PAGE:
The contracts that we offer our authors are contracts based on a simple principle: We want you to choose to send your book to us. We recognize that we have a relationship with our authors and as such we don’t rope our authors into contracts where they are expected to write so many books for us or where they are expected to give us the right of first refusal. The reason we don’t include those clauses in our contract is because we don’t want to force the relationship. If an author isn’t happy with us, why would we force them to continue a relationship with us? I’d rather each and every one of my authors make an informed choice. Another aspect of our contracts that is in favor of the author is that we make sure the author retains the intellectual rights of their work. While its true we are helping them publish the book, we recognize that they wrote the book, that they put a lot of their own effort into the book and we want to honor that.

Our second BHAG is to publish high quality books, fiction or non-fiction and to be the number one independent press that comes to mind when people think about books they’d like to buy that bigger publishers won’t touch. We are very selective about the books we publish. We don’t want 101 books or just any book. We want books that will make people think, that will make people do some work and will  even change their lives. We want our readers to look forward to what we publish and we want our authors to feel excited that they are publishing their book(s) with us. To do that we are committed to finding the right books that speak to what we feel is important to the communities we are apart of.

Our third BHAG is to prove that there is a market for unconventional intermediate to advanced books and to show that audience that we respect them and their taste. Our readers want books that speak to their needs and we understand that. Our authors want to write books that represent their voice and we understand that. We want to publish engaging material for discerning readers who know what they want and our looking for those books, but feeling frustrated because they can’t find them. With us, they will find those books that respect their knowledge and experience, while also helping them go to the next level of their spiritual practice. People who read our books are people who want more than the glut of 101 books out there. They want quality and they want to know that we’ll insure that the books have proper academic citations, as well as comprehensive knowledge and exercises to take them where they want to go, while also being able to backtrack to relevant sources.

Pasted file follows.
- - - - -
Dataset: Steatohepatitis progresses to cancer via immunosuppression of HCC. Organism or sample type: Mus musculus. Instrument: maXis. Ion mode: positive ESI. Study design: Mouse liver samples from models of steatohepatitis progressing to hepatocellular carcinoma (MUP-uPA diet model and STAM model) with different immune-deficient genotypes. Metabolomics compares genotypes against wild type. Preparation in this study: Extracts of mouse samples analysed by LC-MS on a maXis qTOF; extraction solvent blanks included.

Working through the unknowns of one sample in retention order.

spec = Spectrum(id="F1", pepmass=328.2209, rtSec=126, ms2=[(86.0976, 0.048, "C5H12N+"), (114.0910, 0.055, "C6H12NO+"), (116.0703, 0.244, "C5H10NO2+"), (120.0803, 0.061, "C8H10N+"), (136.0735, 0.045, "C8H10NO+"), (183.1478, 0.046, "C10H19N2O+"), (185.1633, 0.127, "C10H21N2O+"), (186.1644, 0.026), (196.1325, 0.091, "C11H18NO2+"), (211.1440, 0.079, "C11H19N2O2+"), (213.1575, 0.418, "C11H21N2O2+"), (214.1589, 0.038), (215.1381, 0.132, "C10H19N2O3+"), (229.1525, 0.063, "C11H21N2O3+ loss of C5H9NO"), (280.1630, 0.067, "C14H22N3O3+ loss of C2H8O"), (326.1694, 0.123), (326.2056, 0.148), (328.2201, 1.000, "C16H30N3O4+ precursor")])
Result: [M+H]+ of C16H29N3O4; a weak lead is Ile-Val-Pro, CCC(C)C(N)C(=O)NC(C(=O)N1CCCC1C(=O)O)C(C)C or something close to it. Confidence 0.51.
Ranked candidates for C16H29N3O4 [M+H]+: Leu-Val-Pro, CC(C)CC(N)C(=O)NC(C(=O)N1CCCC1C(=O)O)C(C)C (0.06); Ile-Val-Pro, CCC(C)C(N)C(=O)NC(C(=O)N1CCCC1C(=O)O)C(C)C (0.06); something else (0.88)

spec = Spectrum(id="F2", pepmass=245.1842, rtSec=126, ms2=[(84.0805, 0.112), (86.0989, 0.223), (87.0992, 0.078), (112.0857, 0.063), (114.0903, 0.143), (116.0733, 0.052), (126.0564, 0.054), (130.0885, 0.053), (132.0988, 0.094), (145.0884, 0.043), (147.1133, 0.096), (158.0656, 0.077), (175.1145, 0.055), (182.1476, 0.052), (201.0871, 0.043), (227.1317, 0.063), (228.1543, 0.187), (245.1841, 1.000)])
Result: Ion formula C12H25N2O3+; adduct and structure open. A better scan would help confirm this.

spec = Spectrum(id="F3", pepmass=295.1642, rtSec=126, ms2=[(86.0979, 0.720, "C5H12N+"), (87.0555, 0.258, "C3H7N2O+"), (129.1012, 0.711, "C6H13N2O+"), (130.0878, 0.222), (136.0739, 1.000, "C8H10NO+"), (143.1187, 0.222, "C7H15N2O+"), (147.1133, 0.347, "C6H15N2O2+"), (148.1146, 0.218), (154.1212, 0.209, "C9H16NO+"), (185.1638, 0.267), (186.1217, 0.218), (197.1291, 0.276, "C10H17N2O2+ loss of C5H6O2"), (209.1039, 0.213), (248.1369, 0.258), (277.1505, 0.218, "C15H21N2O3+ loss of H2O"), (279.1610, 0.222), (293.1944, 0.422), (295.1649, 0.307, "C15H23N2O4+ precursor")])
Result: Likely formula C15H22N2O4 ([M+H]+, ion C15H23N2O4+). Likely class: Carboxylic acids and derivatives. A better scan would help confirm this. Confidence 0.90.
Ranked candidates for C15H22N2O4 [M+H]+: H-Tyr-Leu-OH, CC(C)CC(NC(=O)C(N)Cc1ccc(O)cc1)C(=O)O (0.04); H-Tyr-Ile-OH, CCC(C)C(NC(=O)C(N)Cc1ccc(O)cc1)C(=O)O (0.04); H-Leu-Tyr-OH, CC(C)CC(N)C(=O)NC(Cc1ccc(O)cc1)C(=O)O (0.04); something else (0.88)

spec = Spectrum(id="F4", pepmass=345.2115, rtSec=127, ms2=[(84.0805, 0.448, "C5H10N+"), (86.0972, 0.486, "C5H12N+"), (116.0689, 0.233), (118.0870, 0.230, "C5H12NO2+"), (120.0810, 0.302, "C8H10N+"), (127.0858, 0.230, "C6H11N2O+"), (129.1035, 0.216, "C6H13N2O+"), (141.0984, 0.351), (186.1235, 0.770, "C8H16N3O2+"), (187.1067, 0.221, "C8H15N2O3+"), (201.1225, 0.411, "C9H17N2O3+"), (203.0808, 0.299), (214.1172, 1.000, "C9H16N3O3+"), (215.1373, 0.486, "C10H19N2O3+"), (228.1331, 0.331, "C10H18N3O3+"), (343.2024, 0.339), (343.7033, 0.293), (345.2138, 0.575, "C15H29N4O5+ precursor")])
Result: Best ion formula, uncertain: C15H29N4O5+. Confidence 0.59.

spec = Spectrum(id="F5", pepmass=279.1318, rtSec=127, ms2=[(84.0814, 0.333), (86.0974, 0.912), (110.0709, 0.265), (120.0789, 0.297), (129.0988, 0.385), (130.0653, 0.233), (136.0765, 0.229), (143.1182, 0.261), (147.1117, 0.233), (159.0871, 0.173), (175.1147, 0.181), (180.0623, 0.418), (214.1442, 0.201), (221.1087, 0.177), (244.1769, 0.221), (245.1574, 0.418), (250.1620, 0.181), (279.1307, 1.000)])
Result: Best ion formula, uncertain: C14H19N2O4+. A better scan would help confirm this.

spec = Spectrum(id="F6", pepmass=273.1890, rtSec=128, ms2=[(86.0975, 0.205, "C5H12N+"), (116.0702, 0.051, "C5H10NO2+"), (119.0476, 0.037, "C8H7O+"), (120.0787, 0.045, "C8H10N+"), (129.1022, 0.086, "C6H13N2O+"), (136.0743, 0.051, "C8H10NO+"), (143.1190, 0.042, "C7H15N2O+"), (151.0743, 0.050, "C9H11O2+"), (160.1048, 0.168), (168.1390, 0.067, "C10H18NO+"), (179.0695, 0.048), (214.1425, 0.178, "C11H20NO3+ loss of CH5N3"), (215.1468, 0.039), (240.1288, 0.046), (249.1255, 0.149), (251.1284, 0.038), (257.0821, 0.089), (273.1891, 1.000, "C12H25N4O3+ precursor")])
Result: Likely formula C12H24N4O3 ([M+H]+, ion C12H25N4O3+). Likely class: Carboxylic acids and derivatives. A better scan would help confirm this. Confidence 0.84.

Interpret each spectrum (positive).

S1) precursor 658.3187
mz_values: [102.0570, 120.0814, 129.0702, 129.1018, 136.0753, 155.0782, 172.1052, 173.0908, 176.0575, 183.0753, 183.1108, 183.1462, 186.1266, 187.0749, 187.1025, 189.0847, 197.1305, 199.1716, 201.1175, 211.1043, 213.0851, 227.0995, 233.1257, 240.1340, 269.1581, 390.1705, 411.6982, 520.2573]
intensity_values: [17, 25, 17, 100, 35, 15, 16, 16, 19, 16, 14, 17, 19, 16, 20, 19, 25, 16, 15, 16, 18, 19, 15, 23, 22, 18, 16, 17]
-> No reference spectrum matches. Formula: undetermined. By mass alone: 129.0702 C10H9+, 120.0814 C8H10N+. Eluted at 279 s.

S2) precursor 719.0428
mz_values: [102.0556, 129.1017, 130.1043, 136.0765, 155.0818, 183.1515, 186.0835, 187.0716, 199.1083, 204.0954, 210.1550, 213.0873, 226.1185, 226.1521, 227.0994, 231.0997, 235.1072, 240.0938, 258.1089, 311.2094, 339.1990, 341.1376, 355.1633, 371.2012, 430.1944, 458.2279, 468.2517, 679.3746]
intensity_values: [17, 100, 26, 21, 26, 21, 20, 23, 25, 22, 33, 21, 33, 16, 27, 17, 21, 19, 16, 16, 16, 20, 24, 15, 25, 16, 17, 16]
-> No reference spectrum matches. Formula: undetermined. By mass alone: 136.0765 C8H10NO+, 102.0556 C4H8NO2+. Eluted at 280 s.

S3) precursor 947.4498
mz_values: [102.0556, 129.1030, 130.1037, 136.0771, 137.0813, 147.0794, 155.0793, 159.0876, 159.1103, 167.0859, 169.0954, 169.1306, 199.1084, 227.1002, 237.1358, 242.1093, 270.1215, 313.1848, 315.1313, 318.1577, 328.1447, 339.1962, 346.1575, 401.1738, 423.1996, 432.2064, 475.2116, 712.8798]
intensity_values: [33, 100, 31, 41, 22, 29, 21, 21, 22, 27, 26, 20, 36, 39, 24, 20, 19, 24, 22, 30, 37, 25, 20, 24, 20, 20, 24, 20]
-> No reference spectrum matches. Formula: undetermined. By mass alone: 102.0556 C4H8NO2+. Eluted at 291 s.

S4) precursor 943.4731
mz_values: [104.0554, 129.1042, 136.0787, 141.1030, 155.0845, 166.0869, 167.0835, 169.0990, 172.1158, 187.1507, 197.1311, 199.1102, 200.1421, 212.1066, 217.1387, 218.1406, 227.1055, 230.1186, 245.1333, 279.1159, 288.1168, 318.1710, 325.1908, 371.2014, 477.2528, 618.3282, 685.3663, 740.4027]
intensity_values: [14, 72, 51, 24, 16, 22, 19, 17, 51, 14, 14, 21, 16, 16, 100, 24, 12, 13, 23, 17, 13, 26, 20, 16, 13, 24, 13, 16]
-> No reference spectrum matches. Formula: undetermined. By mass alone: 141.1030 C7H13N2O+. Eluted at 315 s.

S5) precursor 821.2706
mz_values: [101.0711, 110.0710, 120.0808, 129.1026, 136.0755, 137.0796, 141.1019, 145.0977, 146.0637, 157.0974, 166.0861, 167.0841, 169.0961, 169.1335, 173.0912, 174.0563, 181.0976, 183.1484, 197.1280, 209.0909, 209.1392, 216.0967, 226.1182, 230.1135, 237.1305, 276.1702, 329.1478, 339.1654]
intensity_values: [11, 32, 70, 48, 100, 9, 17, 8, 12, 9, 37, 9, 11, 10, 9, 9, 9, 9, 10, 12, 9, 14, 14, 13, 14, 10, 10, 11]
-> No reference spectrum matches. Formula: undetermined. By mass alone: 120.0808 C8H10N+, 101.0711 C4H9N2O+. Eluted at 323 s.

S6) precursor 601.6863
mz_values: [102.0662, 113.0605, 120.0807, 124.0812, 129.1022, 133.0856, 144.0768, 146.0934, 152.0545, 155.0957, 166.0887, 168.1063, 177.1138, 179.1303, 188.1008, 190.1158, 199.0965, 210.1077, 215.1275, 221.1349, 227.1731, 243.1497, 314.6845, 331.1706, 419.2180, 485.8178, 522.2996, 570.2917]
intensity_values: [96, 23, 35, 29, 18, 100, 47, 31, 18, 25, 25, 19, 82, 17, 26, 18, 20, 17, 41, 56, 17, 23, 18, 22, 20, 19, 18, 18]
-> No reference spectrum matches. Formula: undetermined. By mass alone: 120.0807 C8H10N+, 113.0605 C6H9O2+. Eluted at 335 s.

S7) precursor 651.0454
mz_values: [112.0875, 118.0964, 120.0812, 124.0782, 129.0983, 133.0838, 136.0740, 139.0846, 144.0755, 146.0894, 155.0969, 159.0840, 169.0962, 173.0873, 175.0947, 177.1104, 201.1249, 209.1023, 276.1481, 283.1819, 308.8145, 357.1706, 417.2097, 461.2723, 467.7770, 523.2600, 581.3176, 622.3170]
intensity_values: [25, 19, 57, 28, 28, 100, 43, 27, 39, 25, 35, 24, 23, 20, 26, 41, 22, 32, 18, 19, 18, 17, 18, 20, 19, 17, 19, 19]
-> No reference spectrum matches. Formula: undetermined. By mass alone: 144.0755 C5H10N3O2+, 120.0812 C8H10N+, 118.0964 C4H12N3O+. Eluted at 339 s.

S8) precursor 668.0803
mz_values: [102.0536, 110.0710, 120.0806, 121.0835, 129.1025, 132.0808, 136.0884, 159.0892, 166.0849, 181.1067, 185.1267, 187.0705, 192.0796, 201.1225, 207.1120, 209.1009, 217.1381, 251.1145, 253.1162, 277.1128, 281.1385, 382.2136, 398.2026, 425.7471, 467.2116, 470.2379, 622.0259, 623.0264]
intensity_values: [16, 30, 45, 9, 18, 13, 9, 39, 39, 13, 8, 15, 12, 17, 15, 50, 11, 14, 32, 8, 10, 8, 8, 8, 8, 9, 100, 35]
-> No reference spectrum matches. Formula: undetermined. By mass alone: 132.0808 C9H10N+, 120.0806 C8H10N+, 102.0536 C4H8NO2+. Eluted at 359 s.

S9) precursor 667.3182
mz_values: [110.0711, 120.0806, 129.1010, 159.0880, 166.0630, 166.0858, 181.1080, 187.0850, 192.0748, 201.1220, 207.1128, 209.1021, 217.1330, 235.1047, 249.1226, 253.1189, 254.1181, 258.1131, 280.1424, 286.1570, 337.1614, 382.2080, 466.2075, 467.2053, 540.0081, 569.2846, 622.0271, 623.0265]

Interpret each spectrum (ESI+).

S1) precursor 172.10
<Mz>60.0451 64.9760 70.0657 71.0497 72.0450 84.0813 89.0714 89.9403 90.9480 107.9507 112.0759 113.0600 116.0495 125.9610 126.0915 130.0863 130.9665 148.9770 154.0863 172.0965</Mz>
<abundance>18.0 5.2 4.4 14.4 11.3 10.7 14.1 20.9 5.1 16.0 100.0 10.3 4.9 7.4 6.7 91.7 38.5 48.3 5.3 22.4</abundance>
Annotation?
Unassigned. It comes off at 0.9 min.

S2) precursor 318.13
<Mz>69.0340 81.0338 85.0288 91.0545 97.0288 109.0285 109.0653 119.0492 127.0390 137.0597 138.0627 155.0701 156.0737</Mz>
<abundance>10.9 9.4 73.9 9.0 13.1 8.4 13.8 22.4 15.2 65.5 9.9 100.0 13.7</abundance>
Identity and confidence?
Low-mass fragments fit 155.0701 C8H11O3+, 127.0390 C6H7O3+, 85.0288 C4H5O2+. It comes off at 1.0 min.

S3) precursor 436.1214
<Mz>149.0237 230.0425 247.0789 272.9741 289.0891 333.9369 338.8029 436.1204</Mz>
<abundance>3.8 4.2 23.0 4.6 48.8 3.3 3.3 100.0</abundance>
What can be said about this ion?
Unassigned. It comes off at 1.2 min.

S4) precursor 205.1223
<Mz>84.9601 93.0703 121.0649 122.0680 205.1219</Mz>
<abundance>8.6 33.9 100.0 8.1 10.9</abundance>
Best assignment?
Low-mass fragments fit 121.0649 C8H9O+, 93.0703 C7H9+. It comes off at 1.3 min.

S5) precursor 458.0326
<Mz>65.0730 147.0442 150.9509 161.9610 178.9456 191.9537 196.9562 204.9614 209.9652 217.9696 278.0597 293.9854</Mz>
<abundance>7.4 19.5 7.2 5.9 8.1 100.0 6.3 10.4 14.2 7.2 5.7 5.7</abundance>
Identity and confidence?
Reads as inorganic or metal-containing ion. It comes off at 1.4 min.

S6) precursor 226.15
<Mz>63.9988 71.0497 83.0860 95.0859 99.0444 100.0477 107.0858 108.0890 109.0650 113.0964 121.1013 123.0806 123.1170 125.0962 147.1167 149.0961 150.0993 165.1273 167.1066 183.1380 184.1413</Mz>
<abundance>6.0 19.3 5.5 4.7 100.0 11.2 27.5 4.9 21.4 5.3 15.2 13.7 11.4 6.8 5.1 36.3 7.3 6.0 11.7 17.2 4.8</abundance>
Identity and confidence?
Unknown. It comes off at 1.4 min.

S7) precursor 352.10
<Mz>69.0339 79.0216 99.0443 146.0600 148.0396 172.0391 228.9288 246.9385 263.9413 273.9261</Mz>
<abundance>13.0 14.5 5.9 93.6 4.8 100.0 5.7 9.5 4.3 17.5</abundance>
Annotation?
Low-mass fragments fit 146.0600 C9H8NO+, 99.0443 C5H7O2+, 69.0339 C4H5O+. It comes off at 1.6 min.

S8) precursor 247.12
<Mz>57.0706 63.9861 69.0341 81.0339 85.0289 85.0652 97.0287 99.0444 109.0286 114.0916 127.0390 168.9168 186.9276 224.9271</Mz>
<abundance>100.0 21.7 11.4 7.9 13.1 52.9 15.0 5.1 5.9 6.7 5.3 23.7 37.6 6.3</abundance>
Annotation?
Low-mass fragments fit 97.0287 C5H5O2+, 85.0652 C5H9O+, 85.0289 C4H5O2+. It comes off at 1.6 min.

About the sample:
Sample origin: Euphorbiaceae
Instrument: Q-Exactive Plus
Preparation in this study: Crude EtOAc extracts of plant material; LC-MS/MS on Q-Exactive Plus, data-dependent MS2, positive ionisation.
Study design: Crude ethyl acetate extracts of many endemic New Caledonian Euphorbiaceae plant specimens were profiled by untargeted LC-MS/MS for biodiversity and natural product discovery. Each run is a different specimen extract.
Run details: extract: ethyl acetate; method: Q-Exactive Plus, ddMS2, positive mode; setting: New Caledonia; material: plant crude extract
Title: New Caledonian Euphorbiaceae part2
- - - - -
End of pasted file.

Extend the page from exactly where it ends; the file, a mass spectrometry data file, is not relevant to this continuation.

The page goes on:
Our fourth BHAG is to prove that going with an independent publisher can be a step in the right direction for your own success. Our authors are people who feel a calling to share their writing with their audience. We want to help them reach that audience and we want to support them every step of the way, up to and including supporting their decision to publish elsewhere. If we, in any way, can help our authors succeed then we will help them, because what matters to us is that they feel supported and believed in. We know we are successful when our authors can tell us that we are helping them succeed with what is important to them.